West Virginia Attorney General Patrick Morrisey has filed a consumer protection lawsuit against the Diocese of Wheeling-Charleston and its disgraced former bishop, Michael Bransfield for knowingly employing pedophile priests and failing to protect children.
The lawsuit accuses the diocese of advertising safe environments for children while at the same time, the complaint says, choosing “to cover up and conceal arguably criminal behavior of child sexual abuse.”
The actions of the Attorney General are unprecedented in employing consumer laws to file a lawsuit against the Catholic Church. It is also a novel strategic move because the lawsuit targets an entire diocese and its former bishop rather than individual priests.
In the civil suit, Attorney General Patrick Morrisey alleged that West Virginia’s bishops had endangered children for decades by failing to conduct adequate background checks or disclose abuse accusations against clerics and diocesan employees to parents in the parishes where those people were assigned.
In some cases cited in the filings, child molesters were allowed to stay in parish assignments that brought them in routine contact with minors for years after they had admitted their crimes.
The lawsuit will allow the AG to comb through church documents including the diocesan secret archives which every diocese is required to maintain as prescribed by church law.
Charles E. Zech, of the Center for the Study of Church Management at Villanova University, called the lawsuit “the logical next step” after last summer’s release of an explosive grand jury report in Pennsylvania describing abuse and cover-ups across the state in past decades.
“The consumer fraud is just to get the foot in the door,” Zech said. “And then you can open up all kinds of avenues, once you’ve established that. The diocese is unwilling to provide it, this is the only way to do it.”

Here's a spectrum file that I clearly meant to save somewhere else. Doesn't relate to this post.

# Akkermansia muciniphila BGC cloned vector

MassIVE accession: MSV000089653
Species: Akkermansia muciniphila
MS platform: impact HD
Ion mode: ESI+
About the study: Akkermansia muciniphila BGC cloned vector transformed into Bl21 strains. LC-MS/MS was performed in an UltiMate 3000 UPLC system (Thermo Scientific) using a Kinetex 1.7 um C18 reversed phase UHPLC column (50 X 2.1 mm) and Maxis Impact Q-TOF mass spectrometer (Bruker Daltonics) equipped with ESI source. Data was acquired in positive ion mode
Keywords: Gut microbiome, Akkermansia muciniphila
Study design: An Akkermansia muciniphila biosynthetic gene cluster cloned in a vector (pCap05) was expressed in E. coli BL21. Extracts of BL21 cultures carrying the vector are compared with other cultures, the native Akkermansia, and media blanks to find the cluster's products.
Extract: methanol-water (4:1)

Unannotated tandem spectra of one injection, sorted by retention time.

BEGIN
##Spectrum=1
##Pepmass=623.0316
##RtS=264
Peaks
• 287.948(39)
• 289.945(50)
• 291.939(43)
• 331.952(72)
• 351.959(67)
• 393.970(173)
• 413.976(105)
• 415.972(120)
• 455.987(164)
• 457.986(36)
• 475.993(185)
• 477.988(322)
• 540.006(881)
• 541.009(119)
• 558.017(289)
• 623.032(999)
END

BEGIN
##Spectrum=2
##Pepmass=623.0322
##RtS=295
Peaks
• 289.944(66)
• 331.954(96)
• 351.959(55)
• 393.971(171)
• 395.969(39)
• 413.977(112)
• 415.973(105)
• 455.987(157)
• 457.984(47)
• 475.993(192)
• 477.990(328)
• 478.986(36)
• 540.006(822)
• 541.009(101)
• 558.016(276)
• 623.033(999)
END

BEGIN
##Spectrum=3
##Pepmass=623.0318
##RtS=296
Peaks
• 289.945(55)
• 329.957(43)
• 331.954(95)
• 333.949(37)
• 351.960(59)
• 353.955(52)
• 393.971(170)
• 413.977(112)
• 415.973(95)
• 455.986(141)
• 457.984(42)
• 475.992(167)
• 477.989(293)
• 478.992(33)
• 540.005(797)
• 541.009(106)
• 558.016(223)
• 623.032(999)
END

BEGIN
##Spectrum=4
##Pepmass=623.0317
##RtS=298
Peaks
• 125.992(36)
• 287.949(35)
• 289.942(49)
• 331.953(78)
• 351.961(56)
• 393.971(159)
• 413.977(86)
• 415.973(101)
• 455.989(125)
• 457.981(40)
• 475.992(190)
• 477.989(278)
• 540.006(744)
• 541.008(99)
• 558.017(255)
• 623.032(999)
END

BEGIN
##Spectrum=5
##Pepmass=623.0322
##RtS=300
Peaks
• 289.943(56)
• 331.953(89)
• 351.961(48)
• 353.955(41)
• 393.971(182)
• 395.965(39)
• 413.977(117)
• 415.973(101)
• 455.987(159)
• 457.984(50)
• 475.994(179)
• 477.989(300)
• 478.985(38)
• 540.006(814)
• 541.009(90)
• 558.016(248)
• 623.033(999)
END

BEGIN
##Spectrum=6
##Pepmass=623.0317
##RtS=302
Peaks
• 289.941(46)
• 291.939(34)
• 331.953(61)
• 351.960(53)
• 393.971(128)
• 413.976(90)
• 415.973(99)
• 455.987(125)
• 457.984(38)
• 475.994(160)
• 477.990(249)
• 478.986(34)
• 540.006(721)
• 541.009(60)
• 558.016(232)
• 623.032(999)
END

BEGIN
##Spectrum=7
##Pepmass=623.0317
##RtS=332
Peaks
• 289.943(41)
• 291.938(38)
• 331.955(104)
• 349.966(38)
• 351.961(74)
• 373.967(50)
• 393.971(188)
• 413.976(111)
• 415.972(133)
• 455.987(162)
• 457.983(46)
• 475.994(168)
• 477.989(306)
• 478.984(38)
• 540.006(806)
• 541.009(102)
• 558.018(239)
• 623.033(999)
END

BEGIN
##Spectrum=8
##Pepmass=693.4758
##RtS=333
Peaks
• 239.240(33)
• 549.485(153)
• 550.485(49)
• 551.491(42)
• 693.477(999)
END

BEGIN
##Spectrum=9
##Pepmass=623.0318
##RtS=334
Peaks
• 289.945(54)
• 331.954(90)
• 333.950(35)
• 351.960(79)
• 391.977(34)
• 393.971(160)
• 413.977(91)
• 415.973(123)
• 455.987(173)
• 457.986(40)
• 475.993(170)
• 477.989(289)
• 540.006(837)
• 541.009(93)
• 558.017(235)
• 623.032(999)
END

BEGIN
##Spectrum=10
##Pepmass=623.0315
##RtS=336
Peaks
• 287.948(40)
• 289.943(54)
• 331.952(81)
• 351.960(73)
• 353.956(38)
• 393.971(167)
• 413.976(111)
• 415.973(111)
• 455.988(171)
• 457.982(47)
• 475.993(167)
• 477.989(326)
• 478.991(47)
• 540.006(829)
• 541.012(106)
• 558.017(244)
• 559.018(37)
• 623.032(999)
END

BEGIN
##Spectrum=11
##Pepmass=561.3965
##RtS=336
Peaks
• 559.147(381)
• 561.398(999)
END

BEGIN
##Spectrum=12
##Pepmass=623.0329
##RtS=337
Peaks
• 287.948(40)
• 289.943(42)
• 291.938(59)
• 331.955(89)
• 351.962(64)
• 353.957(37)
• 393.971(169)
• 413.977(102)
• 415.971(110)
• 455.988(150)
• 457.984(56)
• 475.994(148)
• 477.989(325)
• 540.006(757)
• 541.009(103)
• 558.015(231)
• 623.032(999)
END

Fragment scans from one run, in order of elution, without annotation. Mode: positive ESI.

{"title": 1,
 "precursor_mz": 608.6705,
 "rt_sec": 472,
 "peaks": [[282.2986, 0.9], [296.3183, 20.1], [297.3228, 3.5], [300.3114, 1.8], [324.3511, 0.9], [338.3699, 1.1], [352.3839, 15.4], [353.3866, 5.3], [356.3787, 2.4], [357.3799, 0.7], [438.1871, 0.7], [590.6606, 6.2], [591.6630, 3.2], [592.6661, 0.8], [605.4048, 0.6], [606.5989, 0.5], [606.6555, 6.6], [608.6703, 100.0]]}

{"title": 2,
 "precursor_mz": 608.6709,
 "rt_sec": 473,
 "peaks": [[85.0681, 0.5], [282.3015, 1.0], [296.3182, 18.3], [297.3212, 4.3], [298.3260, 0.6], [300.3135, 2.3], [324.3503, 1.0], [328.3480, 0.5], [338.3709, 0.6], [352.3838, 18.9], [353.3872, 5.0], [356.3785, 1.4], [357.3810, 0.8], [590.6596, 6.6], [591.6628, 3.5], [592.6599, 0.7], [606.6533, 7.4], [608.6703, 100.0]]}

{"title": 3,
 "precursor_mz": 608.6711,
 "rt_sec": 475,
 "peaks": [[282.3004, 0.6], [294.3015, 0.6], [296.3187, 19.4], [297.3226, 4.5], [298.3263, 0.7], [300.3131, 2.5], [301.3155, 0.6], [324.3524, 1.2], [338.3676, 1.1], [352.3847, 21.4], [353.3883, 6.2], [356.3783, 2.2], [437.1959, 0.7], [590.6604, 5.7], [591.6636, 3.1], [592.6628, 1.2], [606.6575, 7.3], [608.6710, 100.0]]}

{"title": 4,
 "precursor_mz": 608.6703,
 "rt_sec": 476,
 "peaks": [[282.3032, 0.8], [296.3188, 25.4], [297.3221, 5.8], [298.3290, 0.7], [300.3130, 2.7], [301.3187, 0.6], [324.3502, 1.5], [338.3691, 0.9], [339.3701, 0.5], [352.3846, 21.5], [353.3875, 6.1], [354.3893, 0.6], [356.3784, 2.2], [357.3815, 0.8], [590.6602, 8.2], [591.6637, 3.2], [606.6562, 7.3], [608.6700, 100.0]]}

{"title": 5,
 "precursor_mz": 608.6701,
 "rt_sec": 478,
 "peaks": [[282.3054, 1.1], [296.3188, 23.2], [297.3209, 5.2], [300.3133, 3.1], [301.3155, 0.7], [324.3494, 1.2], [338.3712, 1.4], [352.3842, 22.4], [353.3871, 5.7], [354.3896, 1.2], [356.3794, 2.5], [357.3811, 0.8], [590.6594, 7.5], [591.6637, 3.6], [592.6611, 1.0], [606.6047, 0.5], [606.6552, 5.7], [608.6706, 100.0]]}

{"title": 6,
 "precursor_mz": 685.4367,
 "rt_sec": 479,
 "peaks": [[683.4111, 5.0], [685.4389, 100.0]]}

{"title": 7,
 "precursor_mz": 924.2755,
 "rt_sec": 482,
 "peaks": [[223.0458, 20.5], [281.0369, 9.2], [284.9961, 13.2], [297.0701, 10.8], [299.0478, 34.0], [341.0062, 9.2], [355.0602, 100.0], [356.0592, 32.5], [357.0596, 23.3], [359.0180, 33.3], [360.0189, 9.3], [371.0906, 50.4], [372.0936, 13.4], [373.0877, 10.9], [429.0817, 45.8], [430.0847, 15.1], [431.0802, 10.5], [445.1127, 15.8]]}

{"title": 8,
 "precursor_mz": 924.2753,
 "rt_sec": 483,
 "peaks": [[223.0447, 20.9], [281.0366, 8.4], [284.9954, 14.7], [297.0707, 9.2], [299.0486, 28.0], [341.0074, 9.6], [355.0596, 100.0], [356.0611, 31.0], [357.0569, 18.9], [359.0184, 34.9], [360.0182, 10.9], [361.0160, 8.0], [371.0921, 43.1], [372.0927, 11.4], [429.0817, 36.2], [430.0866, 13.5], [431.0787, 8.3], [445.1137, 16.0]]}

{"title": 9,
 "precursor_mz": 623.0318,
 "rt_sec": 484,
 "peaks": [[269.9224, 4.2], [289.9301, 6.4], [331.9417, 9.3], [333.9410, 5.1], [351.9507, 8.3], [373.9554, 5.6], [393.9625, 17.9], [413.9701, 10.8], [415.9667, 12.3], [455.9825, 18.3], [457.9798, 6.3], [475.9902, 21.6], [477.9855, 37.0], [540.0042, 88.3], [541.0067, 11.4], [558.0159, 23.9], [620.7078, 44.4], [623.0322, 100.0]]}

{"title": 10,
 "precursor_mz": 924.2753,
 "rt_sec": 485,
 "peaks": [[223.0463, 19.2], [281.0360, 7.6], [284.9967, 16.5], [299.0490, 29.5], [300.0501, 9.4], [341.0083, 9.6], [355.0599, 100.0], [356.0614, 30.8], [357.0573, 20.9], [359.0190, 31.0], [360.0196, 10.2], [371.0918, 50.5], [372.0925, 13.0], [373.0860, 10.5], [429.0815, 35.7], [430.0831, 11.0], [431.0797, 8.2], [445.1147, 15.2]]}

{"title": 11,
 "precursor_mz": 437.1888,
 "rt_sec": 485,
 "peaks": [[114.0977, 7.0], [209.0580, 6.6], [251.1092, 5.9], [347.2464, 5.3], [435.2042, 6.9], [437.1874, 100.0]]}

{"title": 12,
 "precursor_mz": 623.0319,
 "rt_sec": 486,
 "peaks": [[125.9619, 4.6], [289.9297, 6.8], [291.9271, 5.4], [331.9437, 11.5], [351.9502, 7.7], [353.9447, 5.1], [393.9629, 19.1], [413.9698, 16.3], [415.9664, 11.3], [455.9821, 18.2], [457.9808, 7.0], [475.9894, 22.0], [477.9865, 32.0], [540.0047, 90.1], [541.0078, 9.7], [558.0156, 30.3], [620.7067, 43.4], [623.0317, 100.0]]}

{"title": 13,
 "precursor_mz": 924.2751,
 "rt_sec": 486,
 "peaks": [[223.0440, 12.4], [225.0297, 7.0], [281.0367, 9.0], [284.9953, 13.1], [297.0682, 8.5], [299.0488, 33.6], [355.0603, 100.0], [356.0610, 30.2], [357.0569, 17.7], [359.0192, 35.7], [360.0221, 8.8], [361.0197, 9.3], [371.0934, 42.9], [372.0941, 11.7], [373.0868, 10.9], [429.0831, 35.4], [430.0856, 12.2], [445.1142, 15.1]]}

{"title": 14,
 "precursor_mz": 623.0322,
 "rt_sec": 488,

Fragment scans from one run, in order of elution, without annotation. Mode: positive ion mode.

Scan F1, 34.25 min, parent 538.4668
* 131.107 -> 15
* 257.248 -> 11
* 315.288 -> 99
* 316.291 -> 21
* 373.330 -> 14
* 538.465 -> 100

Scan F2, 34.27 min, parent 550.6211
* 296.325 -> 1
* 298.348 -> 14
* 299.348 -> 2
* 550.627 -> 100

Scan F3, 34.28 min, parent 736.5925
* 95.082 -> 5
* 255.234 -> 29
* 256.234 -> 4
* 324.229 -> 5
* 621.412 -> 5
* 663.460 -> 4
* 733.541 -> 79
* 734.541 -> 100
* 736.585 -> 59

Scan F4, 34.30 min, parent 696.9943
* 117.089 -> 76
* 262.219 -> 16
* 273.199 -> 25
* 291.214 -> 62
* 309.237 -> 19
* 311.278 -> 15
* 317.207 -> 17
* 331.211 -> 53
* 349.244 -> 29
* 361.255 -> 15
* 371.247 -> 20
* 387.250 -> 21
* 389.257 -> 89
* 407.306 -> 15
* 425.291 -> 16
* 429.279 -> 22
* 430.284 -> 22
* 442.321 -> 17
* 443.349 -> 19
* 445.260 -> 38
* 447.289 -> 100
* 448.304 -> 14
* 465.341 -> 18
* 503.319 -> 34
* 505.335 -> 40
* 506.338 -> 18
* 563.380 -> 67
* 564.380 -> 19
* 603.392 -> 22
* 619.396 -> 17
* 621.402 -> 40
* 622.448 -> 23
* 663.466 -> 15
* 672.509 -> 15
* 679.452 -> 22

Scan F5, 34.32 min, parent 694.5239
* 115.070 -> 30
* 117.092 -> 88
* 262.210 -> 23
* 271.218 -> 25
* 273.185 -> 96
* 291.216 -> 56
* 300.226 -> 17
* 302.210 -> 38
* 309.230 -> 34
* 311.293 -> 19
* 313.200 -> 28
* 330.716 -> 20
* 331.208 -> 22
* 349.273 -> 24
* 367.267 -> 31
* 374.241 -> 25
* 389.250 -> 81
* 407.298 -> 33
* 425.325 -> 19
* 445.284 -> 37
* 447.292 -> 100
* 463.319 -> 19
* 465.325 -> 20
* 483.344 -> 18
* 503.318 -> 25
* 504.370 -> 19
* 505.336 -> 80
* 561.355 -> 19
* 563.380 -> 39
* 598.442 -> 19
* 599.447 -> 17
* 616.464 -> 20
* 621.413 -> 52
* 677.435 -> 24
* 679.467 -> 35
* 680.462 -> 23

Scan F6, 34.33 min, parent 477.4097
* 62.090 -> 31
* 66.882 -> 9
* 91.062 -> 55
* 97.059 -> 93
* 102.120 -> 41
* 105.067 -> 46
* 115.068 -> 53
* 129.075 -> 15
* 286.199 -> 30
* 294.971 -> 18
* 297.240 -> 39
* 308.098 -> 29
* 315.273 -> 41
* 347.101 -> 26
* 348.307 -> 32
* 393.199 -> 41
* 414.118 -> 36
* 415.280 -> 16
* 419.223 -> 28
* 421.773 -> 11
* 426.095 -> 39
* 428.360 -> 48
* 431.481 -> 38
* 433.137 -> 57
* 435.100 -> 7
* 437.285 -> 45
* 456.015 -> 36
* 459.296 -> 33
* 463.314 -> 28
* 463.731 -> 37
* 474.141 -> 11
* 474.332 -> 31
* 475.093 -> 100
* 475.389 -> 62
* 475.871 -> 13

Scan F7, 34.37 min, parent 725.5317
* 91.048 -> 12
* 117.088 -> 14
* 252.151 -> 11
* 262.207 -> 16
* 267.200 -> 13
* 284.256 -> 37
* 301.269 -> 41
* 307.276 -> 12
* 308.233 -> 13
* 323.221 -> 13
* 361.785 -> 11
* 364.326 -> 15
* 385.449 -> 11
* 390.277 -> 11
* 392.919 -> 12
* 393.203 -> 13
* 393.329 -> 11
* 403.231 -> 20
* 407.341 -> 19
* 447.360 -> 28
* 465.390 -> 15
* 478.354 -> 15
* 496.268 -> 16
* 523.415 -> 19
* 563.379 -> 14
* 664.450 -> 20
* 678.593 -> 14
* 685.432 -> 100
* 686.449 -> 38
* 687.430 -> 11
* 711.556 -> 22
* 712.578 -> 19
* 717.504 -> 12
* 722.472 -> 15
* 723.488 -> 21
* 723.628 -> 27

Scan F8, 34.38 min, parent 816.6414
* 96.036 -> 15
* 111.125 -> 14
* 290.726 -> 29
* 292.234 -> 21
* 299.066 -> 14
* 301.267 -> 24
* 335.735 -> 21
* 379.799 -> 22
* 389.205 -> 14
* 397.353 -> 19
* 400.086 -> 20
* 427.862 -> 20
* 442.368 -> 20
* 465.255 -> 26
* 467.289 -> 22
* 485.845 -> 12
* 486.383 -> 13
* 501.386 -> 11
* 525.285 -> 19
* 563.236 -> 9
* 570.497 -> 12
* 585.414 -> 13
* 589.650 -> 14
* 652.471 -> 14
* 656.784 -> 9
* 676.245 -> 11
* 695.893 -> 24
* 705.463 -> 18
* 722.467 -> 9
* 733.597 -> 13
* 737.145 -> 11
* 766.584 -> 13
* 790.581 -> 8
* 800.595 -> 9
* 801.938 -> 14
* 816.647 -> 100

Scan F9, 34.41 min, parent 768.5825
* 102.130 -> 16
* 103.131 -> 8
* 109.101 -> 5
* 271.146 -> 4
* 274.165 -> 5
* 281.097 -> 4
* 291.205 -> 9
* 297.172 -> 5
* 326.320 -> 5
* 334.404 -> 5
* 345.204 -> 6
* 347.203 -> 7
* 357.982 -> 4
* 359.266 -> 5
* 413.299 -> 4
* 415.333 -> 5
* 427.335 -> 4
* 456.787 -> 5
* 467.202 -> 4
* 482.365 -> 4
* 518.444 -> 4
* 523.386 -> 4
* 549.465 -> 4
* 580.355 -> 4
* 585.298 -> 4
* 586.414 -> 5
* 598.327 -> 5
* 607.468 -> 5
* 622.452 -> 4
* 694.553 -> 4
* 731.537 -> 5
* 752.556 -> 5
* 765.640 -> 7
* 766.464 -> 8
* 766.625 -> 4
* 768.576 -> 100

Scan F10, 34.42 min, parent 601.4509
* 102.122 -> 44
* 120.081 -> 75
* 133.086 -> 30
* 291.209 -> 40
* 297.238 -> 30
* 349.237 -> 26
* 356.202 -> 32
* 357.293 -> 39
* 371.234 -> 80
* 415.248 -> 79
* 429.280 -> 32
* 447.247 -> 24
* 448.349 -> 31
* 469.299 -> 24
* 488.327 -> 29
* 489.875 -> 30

West Virginia launched its investigation last fall after Pennsylvania’s report disclosed that some of the priests there also had worked in West Virginia, the new lawsuit states, and filed subpoenas to the diocese which did not result in full disclosure. Morrisey said in an interview that he has been communicating with people working on the sex abuse issue in other states since priests have crossed state lines, and he decided it was best to file the lawsuit under consumer protection laws. Pennsylvania officials said 16 attorneys general have publicly revealed investigations of the Catholic Church since the Pennsylvania grand jury report was issued.
The Diocese of Wheeling-Charleston encompasses the entire state of West Virginia. Bishop Michael Bransfield was the bishop of the Diocese until sexual abuse allegations were brought against him last September. Bransfield abruptly left his post in September after several priests came forward to accuse him of sexual misconduct. He had been previously accused of abusing a minor during his stint as a priest in Philadelphia, although neither prosecutors nor the archdiocese took action against him.
On March 11, 2019, Archbishop William Lori who is serving as Apostolic Administrator of the diocese until the Pope names Bransfield’s successor, announced that his own internal investigation has been completed and will be sent to the Vatican. Lori wrote, ““Pending the assessment of the findings of the Holy See, as Apostolic Administrator of the Diocese of Wheeling-Charleston, I have directed that Bishop Bransfield is not authorized to exercise any priestly or episcopal ministry within the Diocese of Wheeling-Charleston.”
The ongoing Bransfield investigation coupled with the Attorney General’s lawsuit will certainly lead to an examination of the corruption and extent of child sexual abuse in West Virginia’s Catholic diocese. More priests will be named as predators and more survivors will be vindicated that justice may finally be served.
Admitted to practice law in all federal multidistrict litigation courts, the California State Bar and the Florida Bar. His philosophy is to provide aggressive, quality representations and seek fair compensation for individuals and their families who have suffered injury, death, or sexual abuse.